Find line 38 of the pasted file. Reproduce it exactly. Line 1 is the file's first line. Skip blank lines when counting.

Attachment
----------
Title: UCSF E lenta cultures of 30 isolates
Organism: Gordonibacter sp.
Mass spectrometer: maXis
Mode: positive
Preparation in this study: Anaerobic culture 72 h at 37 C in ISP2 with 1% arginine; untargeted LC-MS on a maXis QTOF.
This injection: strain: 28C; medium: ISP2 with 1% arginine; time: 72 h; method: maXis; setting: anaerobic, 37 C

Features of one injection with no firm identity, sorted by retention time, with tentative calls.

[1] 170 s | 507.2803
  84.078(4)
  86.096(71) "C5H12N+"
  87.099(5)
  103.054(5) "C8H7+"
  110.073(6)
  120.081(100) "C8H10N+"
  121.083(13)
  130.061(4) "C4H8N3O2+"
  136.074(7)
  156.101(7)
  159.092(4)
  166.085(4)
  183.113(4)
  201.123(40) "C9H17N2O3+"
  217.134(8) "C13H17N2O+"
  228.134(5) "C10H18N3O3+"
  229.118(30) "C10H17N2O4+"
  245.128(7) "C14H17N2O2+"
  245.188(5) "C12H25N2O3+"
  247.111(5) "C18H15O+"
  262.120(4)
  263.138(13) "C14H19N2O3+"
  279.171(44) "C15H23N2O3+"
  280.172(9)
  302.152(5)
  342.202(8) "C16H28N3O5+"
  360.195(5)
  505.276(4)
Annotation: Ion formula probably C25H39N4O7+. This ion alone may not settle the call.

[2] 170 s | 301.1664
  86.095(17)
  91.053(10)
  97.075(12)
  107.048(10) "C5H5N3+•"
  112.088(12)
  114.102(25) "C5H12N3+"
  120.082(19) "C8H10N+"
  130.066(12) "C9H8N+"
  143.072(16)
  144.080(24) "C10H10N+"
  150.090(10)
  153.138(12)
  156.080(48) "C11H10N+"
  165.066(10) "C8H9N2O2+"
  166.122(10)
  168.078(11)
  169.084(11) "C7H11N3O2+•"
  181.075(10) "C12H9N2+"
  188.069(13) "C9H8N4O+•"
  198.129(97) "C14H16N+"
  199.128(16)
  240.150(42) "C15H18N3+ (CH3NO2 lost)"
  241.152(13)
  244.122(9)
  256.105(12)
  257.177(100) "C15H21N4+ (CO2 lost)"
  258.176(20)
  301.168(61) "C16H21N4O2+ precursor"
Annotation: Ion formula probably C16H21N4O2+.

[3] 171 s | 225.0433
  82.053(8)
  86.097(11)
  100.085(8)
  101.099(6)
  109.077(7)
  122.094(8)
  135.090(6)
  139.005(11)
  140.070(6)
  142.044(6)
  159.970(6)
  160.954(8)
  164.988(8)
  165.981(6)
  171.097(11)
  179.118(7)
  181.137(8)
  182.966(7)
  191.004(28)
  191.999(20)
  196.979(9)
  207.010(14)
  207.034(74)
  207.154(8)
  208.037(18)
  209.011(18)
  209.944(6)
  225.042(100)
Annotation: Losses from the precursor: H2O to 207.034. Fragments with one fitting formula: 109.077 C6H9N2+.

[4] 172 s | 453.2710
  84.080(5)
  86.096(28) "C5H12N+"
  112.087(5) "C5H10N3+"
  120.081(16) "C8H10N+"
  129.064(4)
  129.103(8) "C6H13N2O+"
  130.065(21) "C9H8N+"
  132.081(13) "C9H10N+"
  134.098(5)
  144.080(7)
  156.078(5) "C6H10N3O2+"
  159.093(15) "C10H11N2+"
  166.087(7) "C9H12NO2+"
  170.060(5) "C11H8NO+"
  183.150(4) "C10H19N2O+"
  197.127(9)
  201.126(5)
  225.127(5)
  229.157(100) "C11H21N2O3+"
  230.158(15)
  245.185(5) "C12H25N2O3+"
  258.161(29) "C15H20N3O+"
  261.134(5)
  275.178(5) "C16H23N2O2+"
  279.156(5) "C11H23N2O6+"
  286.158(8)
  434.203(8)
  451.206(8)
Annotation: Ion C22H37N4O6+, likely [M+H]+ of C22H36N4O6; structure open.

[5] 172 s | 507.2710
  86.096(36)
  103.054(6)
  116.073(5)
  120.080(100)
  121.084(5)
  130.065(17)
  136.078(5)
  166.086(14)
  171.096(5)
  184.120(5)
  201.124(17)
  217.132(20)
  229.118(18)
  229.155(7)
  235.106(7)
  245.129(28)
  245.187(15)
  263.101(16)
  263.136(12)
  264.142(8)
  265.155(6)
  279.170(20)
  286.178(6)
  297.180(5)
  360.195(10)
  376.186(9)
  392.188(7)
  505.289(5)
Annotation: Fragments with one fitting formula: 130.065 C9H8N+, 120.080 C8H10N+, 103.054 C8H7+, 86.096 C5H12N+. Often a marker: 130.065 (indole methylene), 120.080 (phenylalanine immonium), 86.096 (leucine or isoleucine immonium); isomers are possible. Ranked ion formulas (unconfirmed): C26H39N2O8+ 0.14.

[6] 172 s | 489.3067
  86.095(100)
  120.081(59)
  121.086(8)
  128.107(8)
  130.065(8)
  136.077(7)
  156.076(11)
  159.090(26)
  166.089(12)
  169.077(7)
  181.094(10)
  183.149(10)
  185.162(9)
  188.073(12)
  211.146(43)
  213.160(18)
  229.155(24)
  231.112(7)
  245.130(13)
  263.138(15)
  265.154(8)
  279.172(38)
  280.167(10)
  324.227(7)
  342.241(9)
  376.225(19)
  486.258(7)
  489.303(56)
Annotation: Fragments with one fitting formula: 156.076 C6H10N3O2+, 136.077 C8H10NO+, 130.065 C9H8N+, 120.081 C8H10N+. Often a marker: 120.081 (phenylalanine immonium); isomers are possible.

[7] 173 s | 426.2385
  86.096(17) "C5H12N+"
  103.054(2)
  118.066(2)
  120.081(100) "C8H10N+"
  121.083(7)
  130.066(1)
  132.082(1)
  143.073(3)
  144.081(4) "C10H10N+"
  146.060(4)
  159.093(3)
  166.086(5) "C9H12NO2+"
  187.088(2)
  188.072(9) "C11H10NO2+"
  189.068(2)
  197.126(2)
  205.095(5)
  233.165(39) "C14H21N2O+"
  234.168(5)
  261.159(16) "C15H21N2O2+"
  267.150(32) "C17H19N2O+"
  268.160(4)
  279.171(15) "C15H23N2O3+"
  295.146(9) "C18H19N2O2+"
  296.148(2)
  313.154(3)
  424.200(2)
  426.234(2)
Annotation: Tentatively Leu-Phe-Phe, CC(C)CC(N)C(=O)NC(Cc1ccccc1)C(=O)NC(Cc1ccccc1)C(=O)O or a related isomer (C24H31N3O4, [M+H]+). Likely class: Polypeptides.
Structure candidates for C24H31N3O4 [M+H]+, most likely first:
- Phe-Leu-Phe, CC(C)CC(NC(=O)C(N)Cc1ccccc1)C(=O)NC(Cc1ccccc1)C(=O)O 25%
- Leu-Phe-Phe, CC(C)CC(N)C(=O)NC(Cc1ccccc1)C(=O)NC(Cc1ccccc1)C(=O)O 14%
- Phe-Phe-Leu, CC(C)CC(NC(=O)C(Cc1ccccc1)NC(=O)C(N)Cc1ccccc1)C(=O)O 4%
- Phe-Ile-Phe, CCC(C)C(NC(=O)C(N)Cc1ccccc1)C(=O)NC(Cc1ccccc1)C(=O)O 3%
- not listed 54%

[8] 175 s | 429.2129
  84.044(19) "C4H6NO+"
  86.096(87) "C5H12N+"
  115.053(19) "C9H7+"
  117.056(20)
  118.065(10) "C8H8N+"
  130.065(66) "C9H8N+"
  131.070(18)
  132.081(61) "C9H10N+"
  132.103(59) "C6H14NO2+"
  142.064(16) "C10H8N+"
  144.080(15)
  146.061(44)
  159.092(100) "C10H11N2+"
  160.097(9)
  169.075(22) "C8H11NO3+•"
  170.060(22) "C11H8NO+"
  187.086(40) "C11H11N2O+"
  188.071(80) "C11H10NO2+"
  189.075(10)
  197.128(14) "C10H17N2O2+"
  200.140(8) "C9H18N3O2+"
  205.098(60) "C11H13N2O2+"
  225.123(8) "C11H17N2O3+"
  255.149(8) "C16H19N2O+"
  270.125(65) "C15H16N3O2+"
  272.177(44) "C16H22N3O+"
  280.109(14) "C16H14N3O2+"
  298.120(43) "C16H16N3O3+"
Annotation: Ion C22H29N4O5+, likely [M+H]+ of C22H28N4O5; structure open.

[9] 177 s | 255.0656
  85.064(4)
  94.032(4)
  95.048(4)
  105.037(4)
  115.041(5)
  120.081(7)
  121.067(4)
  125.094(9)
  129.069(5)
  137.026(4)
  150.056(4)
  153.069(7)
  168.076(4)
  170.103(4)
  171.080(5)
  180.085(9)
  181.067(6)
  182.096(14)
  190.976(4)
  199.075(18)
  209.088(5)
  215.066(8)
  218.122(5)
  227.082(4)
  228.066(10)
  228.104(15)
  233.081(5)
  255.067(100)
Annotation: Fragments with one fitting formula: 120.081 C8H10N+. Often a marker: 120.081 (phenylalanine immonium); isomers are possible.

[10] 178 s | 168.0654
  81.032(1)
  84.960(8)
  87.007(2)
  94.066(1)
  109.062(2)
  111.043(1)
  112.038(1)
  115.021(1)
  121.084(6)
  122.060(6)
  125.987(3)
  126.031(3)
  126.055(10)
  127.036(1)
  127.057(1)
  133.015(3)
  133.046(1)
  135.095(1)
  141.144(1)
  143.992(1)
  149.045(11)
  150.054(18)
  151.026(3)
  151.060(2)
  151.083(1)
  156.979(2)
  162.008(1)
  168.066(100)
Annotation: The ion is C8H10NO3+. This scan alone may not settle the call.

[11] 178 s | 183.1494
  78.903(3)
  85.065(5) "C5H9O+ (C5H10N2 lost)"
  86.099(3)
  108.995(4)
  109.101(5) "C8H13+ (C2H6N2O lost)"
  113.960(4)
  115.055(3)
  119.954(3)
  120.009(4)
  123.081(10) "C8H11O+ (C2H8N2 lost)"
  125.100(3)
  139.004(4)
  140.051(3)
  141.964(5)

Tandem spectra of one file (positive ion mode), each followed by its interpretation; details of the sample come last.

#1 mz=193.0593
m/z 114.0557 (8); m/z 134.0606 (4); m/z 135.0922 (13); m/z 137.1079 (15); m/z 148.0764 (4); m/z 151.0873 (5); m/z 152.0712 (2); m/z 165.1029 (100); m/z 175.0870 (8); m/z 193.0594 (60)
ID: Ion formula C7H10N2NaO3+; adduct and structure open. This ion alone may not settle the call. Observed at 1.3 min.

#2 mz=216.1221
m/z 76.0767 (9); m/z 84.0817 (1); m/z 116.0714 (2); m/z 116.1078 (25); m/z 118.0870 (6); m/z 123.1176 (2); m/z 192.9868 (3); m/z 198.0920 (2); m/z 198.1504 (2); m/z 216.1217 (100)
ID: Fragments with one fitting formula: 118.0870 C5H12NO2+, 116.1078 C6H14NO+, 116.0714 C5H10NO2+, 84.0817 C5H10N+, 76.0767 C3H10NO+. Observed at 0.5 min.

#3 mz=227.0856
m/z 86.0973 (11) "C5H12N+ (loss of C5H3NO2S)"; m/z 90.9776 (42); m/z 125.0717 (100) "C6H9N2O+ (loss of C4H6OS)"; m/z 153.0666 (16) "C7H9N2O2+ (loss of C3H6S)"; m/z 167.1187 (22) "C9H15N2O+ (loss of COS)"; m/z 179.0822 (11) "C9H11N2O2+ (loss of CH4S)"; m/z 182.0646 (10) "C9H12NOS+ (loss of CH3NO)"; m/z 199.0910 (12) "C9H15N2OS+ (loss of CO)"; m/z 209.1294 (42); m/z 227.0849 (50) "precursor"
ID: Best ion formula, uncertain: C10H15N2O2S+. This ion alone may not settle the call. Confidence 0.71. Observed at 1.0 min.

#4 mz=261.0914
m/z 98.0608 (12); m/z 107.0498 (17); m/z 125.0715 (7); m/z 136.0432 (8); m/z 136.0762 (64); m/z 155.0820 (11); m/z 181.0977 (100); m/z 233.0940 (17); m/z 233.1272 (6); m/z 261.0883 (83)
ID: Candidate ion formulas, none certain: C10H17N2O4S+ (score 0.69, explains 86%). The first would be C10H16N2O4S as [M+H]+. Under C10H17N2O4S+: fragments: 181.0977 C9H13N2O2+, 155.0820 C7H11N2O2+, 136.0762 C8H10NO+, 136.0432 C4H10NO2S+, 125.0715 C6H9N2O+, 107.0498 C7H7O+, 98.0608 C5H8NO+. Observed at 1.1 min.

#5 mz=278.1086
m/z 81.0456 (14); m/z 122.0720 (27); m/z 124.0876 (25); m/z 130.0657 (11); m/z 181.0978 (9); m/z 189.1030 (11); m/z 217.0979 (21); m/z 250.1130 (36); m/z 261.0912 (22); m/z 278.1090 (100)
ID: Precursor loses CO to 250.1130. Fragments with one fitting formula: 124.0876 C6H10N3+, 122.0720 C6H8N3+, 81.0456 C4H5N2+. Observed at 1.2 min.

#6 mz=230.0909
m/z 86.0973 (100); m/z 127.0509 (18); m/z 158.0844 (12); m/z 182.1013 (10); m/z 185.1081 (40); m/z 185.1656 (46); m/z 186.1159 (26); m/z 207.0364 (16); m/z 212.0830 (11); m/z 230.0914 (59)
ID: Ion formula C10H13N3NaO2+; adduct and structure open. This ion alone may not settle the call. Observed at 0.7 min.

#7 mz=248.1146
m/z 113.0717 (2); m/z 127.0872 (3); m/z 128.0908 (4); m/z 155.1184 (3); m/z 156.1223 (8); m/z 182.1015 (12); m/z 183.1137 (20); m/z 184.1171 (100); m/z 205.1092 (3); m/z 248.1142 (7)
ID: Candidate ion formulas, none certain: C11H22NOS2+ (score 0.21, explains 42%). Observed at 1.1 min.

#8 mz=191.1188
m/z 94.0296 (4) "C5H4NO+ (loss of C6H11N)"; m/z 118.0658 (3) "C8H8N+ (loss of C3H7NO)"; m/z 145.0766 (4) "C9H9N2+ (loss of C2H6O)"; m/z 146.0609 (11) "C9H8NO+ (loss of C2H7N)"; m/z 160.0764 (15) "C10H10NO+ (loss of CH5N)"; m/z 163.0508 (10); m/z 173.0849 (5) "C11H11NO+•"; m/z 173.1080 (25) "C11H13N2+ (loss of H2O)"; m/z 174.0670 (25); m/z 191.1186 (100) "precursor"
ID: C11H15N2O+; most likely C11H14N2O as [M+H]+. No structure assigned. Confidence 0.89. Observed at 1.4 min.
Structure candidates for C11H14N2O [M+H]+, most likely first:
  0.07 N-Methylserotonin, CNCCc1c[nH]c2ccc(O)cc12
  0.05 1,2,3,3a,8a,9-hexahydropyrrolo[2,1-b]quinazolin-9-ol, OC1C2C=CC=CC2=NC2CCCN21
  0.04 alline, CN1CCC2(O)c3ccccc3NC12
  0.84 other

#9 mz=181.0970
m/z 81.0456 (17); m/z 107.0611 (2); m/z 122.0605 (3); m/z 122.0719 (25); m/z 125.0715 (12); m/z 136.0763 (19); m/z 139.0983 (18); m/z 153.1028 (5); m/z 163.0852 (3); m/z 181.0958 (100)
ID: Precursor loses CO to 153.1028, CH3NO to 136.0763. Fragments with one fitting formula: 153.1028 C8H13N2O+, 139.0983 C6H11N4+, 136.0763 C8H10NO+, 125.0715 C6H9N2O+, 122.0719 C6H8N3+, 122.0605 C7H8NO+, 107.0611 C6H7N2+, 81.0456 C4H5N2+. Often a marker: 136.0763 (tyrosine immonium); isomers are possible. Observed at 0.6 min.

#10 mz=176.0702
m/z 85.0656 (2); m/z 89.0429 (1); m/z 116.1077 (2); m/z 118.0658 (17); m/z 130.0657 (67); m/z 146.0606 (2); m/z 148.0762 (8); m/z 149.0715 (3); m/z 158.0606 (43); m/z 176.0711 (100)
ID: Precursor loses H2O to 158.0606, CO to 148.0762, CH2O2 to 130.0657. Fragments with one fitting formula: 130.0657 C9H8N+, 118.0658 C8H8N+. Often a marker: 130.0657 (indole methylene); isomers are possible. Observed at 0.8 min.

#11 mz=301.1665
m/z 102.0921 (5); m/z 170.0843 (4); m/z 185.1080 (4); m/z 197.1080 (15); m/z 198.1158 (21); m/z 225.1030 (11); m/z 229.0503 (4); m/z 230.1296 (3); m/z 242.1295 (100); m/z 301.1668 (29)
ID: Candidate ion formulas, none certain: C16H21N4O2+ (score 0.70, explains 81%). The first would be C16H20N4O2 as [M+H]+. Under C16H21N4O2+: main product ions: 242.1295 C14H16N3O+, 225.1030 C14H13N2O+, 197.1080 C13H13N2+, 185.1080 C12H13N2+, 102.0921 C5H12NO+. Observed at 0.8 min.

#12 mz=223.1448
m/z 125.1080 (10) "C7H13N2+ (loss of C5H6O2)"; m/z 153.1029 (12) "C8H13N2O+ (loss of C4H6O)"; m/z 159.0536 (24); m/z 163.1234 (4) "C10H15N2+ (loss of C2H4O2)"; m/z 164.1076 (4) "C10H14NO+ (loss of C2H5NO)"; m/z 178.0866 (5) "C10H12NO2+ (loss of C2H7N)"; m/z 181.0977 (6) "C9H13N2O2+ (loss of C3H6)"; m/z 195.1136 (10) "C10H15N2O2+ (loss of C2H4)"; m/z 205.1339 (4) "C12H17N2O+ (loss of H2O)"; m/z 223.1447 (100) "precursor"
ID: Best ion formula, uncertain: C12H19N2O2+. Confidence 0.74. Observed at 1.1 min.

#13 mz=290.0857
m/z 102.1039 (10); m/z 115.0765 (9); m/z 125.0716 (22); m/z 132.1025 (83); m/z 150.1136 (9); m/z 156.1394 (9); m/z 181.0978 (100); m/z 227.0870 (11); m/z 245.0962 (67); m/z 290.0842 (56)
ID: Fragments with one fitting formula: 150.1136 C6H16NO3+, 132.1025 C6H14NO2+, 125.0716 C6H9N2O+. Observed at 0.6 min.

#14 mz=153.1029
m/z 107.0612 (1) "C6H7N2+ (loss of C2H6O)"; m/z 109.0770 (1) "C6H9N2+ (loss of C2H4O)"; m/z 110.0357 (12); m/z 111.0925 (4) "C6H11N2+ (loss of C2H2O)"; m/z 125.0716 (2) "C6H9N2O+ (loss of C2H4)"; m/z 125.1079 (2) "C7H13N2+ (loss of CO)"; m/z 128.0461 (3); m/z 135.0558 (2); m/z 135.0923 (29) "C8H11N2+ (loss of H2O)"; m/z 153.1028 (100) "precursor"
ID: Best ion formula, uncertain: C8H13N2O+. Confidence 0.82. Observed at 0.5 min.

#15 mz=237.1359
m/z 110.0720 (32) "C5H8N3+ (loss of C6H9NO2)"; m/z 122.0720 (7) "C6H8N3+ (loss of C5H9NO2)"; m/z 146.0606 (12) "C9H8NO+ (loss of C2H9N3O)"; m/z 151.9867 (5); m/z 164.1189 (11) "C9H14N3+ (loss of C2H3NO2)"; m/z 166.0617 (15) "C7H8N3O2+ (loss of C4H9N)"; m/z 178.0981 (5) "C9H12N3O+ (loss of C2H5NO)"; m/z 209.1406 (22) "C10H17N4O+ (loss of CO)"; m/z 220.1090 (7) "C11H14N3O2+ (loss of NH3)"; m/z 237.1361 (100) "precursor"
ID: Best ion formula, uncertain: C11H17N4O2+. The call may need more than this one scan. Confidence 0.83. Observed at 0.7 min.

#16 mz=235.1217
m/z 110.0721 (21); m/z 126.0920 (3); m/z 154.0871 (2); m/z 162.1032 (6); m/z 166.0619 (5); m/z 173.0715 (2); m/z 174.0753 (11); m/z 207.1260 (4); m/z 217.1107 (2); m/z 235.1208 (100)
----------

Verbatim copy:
[2] 170 s | 301.1664